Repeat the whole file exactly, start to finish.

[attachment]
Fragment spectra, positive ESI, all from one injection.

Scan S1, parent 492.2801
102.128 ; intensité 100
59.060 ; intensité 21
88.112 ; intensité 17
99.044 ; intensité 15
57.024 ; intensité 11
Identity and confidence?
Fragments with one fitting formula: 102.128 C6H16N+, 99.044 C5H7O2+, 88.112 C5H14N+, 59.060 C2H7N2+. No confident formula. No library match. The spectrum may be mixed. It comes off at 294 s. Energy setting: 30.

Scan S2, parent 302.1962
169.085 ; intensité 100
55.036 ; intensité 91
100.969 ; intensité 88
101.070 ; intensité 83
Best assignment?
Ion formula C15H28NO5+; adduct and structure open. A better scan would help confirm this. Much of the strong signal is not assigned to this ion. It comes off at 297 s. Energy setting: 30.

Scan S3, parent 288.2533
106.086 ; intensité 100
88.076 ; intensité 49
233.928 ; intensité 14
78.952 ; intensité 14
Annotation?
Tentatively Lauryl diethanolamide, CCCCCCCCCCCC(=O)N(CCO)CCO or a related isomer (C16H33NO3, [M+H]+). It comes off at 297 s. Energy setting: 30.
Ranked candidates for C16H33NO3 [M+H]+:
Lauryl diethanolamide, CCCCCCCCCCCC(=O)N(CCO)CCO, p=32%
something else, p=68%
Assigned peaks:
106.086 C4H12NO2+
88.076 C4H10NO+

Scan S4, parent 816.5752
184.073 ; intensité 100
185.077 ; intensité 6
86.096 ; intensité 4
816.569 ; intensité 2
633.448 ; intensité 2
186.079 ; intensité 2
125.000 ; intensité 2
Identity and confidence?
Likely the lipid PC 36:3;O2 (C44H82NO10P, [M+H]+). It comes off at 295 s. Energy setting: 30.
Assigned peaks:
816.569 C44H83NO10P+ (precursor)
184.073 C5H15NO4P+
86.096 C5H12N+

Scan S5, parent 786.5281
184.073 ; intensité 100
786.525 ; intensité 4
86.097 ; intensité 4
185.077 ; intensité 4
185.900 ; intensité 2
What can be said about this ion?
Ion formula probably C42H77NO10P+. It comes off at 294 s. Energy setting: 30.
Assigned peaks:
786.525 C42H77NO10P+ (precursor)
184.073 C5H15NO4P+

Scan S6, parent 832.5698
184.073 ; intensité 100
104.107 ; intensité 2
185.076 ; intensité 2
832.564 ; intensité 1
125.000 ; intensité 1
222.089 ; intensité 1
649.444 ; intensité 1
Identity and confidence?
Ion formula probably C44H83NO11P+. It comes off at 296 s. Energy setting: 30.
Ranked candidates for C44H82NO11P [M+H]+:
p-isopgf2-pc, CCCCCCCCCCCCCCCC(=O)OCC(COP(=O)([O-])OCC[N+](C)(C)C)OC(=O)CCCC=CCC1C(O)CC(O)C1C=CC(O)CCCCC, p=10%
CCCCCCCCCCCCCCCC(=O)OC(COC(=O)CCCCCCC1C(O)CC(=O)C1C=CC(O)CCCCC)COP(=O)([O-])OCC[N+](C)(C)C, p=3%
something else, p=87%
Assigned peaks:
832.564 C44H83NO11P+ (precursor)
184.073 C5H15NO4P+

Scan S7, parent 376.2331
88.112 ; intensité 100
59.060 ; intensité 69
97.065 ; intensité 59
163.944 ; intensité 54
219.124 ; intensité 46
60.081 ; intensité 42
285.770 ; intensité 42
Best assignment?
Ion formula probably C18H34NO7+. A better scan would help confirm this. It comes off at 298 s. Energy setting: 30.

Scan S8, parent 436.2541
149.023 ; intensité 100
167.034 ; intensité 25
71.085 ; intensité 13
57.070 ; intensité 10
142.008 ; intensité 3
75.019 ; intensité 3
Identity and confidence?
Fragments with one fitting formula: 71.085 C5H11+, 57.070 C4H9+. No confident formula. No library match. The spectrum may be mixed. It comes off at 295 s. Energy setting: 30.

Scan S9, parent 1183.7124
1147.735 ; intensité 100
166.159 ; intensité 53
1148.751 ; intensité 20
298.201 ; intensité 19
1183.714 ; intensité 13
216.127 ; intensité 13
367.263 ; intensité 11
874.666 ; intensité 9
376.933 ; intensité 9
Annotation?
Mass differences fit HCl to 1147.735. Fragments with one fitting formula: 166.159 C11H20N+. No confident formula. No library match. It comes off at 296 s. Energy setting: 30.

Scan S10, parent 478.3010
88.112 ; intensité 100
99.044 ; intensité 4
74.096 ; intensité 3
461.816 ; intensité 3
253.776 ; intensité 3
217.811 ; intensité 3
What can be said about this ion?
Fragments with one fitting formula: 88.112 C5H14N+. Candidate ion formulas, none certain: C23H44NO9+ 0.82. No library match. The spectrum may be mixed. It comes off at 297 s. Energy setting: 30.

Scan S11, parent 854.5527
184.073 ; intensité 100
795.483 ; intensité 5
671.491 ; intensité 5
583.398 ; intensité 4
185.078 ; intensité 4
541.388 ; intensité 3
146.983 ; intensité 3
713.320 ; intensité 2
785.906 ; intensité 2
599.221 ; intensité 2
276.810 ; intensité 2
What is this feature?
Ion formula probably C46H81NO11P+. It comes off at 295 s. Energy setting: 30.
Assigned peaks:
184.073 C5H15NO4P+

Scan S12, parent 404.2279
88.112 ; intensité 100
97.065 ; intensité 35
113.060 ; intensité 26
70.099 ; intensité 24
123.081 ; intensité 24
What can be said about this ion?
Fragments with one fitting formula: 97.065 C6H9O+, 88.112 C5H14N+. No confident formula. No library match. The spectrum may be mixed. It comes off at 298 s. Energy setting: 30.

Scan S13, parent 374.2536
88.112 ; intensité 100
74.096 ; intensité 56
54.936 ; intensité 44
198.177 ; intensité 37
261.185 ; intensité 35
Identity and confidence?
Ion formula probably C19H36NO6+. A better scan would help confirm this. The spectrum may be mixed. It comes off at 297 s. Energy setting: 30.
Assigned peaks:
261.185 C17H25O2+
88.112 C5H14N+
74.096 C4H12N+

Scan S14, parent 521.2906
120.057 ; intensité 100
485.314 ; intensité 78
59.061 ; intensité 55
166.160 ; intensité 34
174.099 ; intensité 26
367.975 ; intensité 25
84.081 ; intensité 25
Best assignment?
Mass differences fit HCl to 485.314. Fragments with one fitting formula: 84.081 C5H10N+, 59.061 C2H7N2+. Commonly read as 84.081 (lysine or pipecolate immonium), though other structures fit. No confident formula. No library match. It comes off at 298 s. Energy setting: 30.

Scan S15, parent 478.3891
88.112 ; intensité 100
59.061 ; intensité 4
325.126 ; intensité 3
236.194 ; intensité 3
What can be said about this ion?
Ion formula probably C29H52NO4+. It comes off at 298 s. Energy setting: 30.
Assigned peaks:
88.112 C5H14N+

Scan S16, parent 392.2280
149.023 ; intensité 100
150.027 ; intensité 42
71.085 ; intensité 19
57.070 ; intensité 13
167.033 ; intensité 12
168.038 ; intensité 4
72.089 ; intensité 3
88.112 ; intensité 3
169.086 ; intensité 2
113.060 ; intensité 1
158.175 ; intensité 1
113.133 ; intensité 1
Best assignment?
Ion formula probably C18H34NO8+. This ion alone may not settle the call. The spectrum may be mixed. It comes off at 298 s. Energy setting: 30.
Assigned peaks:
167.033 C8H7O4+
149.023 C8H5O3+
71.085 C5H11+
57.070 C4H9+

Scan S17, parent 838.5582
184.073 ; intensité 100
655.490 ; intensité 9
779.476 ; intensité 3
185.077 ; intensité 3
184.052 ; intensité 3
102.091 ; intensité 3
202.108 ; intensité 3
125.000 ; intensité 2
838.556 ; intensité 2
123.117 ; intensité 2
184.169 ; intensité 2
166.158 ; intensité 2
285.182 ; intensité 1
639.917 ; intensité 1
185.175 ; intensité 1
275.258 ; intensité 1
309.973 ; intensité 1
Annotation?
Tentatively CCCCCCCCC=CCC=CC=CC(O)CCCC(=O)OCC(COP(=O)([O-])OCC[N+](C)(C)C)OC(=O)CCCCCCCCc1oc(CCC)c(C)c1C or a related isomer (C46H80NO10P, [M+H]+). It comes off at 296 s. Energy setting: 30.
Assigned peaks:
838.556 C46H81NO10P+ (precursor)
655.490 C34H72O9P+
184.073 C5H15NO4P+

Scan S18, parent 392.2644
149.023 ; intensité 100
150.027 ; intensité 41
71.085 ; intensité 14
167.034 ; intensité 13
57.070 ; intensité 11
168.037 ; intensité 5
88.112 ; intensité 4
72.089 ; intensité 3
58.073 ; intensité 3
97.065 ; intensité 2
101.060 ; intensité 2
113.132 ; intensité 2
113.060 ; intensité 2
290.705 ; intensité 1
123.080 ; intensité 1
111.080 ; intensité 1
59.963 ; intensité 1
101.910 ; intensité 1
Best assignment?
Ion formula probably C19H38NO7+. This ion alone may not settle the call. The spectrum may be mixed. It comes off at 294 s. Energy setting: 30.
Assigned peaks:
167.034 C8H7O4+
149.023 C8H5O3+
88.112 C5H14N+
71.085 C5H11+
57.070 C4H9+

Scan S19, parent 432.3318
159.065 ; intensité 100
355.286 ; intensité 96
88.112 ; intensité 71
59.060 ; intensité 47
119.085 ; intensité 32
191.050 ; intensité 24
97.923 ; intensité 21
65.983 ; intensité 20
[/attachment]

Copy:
Fragment spectra, positive ESI, all from one injection.

Scan S1, parent 492.2801
102.128 ; intensité 100
59.060 ; intensité 21
88.112 ; intensité 17
99.044 ; intensité 15
57.024 ; intensité 11
Identity and confidence?
Fragments with one fitting formula: 102.128 C6H16N+, 99.044 C5H7O2+, 88.112 C5H14N+, 59.060 C2H7N2+. No confident formula. No library match. The spectrum may be mixed. It comes off at 294 s. Energy setting: 30.

Scan S2, parent 302.1962
169.085 ; intensité 100
55.036 ; intensité 91
100.969 ; intensité 88
101.070 ; intensité 83
Best assignment?
Ion formula C15H28NO5+; adduct and structure open. A better scan would help confirm this. Much of the strong signal is not assigned to this ion. It comes off at 297 s. Energy setting: 30.

Scan S3, parent 288.2533
106.086 ; intensité 100
88.076 ; intensité 49
233.928 ; intensité 14
78.952 ; intensité 14
Annotation?
Tentatively Lauryl diethanolamide, CCCCCCCCCCCC(=O)N(CCO)CCO or a related isomer (C16H33NO3, [M+H]+). It comes off at 297 s. Energy setting: 30.
Ranked candidates for C16H33NO3 [M+H]+:
Lauryl diethanolamide, CCCCCCCCCCCC(=O)N(CCO)CCO, p=32%
something else, p=68%
Assigned peaks:
106.086 C4H12NO2+
88.076 C4H10NO+

Scan S4, parent 816.5752
184.073 ; intensité 100
185.077 ; intensité 6
86.096 ; intensité 4
816.569 ; intensité 2
633.448 ; intensité 2
186.079 ; intensité 2
125.000 ; intensité 2
Identity and confidence?
Likely the lipid PC 36:3;O2 (C44H82NO10P, [M+H]+). It comes off at 295 s. Energy setting: 30.
Assigned peaks:
816.569 C44H83NO10P+ (precursor)
184.073 C5H15NO4P+
86.096 C5H12N+

Scan S5, parent 786.5281
184.073 ; intensité 100
786.525 ; intensité 4
86.097 ; intensité 4
185.077 ; intensité 4
185.900 ; intensité 2
What can be said about this ion?
Ion formula probably C42H77NO10P+. It comes off at 294 s. Energy setting: 30.
Assigned peaks:
786.525 C42H77NO10P+ (precursor)
184.073 C5H15NO4P+

Scan S6, parent 832.5698
184.073 ; intensité 100
104.107 ; intensité 2
185.076 ; intensité 2
832.564 ; intensité 1
125.000 ; intensité 1
222.089 ; intensité 1
649.444 ; intensité 1
Identity and confidence?
Ion formula probably C44H83NO11P+. It comes off at 296 s. Energy setting: 30.
Ranked candidates for C44H82NO11P [M+H]+:
p-isopgf2-pc, CCCCCCCCCCCCCCCC(=O)OCC(COP(=O)([O-])OCC[N+](C)(C)C)OC(=O)CCCC=CCC1C(O)CC(O)C1C=CC(O)CCCCC, p=10%
CCCCCCCCCCCCCCCC(=O)OC(COC(=O)CCCCCCC1C(O)CC(=O)C1C=CC(O)CCCCC)COP(=O)([O-])OCC[N+](C)(C)C, p=3%
something else, p=87%
Assigned peaks:
832.564 C44H83NO11P+ (precursor)
184.073 C5H15NO4P+

Scan S7, parent 376.2331
88.112 ; intensité 100
59.060 ; intensité 69
97.065 ; intensité 59
163.944 ; intensité 54
219.124 ; intensité 46
60.081 ; intensité 42
285.770 ; intensité 42
Best assignment?
Ion formula probably C18H34NO7+. A better scan would help confirm this. It comes off at 298 s. Energy setting: 30.

Scan S8, parent 436.2541
149.023 ; intensité 100
167.034 ; intensité 25
71.085 ; intensité 13
57.070 ; intensité 10
142.008 ; intensité 3
75.019 ; intensité 3
Identity and confidence?
Fragments with one fitting formula: 71.085 C5H11+, 57.070 C4H9+. No confident formula. No library match. The spectrum may be mixed. It comes off at 295 s. Energy setting: 30.

Scan S9, parent 1183.7124
1147.735 ; intensité 100
166.159 ; intensité 53
1148.751 ; intensité 20
298.201 ; intensité 19
1183.714 ; intensité 13
216.127 ; intensité 13
367.263 ; intensité 11
874.666 ; intensité 9
376.933 ; intensité 9
Annotation?
Mass differences fit HCl to 1147.735. Fragments with one fitting formula: 166.159 C11H20N+. No confident formula. No library match. It comes off at 296 s. Energy setting: 30.

Scan S10, parent 478.3010
88.112 ; intensité 100
99.044 ; intensité 4
74.096 ; intensité 3
461.816 ; intensité 3
253.776 ; intensité 3
217.811 ; intensité 3
What can be said about this ion?
Fragments with one fitting formula: 88.112 C5H14N+. Candidate ion formulas, none certain: C23H44NO9+ 0.82. No library match. The spectrum may be mixed. It comes off at 297 s. Energy setting: 30.

Scan S11, parent 854.5527
184.073 ; intensité 100
795.483 ; intensité 5
671.491 ; intensité 5
583.398 ; intensité 4
185.078 ; intensité 4
541.388 ; intensité 3
146.983 ; intensité 3
713.320 ; intensité 2
785.906 ; intensité 2
599.221 ; intensité 2
276.810 ; intensité 2
What is this feature?
Ion formula probably C46H81NO11P+. It comes off at 295 s. Energy setting: 30.
Assigned peaks:
184.073 C5H15NO4P+

Scan S12, parent 404.2279
88.112 ; intensité 100
97.065 ; intensité 35
113.060 ; intensité 26
70.099 ; intensité 24
123.081 ; intensité 24
What can be said about this ion?
Fragments with one fitting formula: 97.065 C6H9O+, 88.112 C5H14N+. No confident formula. No library match. The spectrum may be mixed. It comes off at 298 s. Energy setting: 30.

Scan S13, parent 374.2536
88.112 ; intensité 100
74.096 ; intensité 56
54.936 ; intensité 44
198.177 ; intensité 37
261.185 ; intensité 35
Identity and confidence?
Ion formula probably C19H36NO6+. A better scan would help confirm this. The spectrum may be mixed. It comes off at 297 s. Energy setting: 30.
Assigned peaks:
261.185 C17H25O2+
88.112 C5H14N+
74.096 C4H12N+

Scan S14, parent 521.2906
120.057 ; intensité 100
485.314 ; intensité 78
59.061 ; intensité 55
166.160 ; intensité 34
174.099 ; intensité 26
367.975 ; intensité 25
84.081 ; intensité 25
Best assignment?
Mass differences fit HCl to 485.314. Fragments with one fitting formula: 84.081 C5H10N+, 59.061 C2H7N2+. Commonly read as 84.081 (lysine or pipecolate immonium), though other structures fit. No confident formula. No library match. It comes off at 298 s. Energy setting: 30.

Scan S15, parent 478.3891
88.112 ; intensité 100
59.061 ; intensité 4
325.126 ; intensité 3
236.194 ; intensité 3
What can be said about this ion?
Ion formula probably C29H52NO4+. It comes off at 298 s. Energy setting: 30.
Assigned peaks:
88.112 C5H14N+

Scan S16, parent 392.2280
149.023 ; intensité 100
150.027 ; intensité 42
71.085 ; intensité 19
57.070 ; intensité 13
167.033 ; intensité 12
168.038 ; intensité 4
72.089 ; intensité 3
88.112 ; intensité 3
169.086 ; intensité 2
113.060 ; intensité 1
158.175 ; intensité 1
113.133 ; intensité 1
Best assignment?
Ion formula probably C18H34NO8+. This ion alone may not settle the call. The spectrum may be mixed. It comes off at 298 s. Energy setting: 30.
Assigned peaks:
167.033 C8H7O4+
149.023 C8H5O3+
71.085 C5H11+
57.070 C4H9+

Scan S17, parent 838.5582
184.073 ; intensité 100
655.490 ; intensité 9
779.476 ; intensité 3
185.077 ; intensité 3
184.052 ; intensité 3
102.091 ; intensité 3
202.108 ; intensité 3
125.000 ; intensité 2
838.556 ; intensité 2
123.117 ; intensité 2
184.169 ; intensité 2
166.158 ; intensité 2
285.182 ; intensité 1
639.917 ; intensité 1
185.175 ; intensité 1
275.258 ; intensité 1
309.973 ; intensité 1
Annotation?
Tentatively CCCCCCCCC=CCC=CC=CC(O)CCCC(=O)OCC(COP(=O)([O-])OCC[N+](C)(C)C)OC(=O)CCCCCCCCc1oc(CCC)c(C)c1C or a related isomer (C46H80NO10P, [M+H]+). It comes off at 296 s. Energy setting: 30.
Assigned peaks:
838.556 C46H81NO10P+ (precursor)
655.490 C34H72O9P+
184.073 C5H15NO4P+

Scan S18, parent 392.2644
149.023 ; intensité 100
150.027 ; intensité 41
71.085 ; intensité 14
167.034 ; intensité 13
57.070 ; intensité 11
168.037 ; intensité 5
88.112 ; intensité 4
72.089 ; intensité 3
58.073 ; intensité 3
97.065 ; intensité 2
101.060 ; intensité 2
113.132 ; intensité 2
113.060 ; intensité 2
290.705 ; intensité 1
123.080 ; intensité 1
111.080 ; intensité 1
59.963 ; intensité 1
101.910 ; intensité 1
Best assignment?
Ion formula probably C19H38NO7+. This ion alone may not settle the call. The spectrum may be mixed. It comes off at 294 s. Energy setting: 30.
Assigned peaks:
167.034 C8H7O4+
149.023 C8H5O3+
88.112 C5H14N+
71.085 C5H11+
57.070 C4H9+

Scan S19, parent 432.3318
159.065 ; intensité 100
355.286 ; intensité 96
88.112 ; intensité 71
59.060 ; intensité 47
119.085 ; intensité 32
191.050 ; intensité 24
97.923 ; intensité 21
65.983 ; intensité 20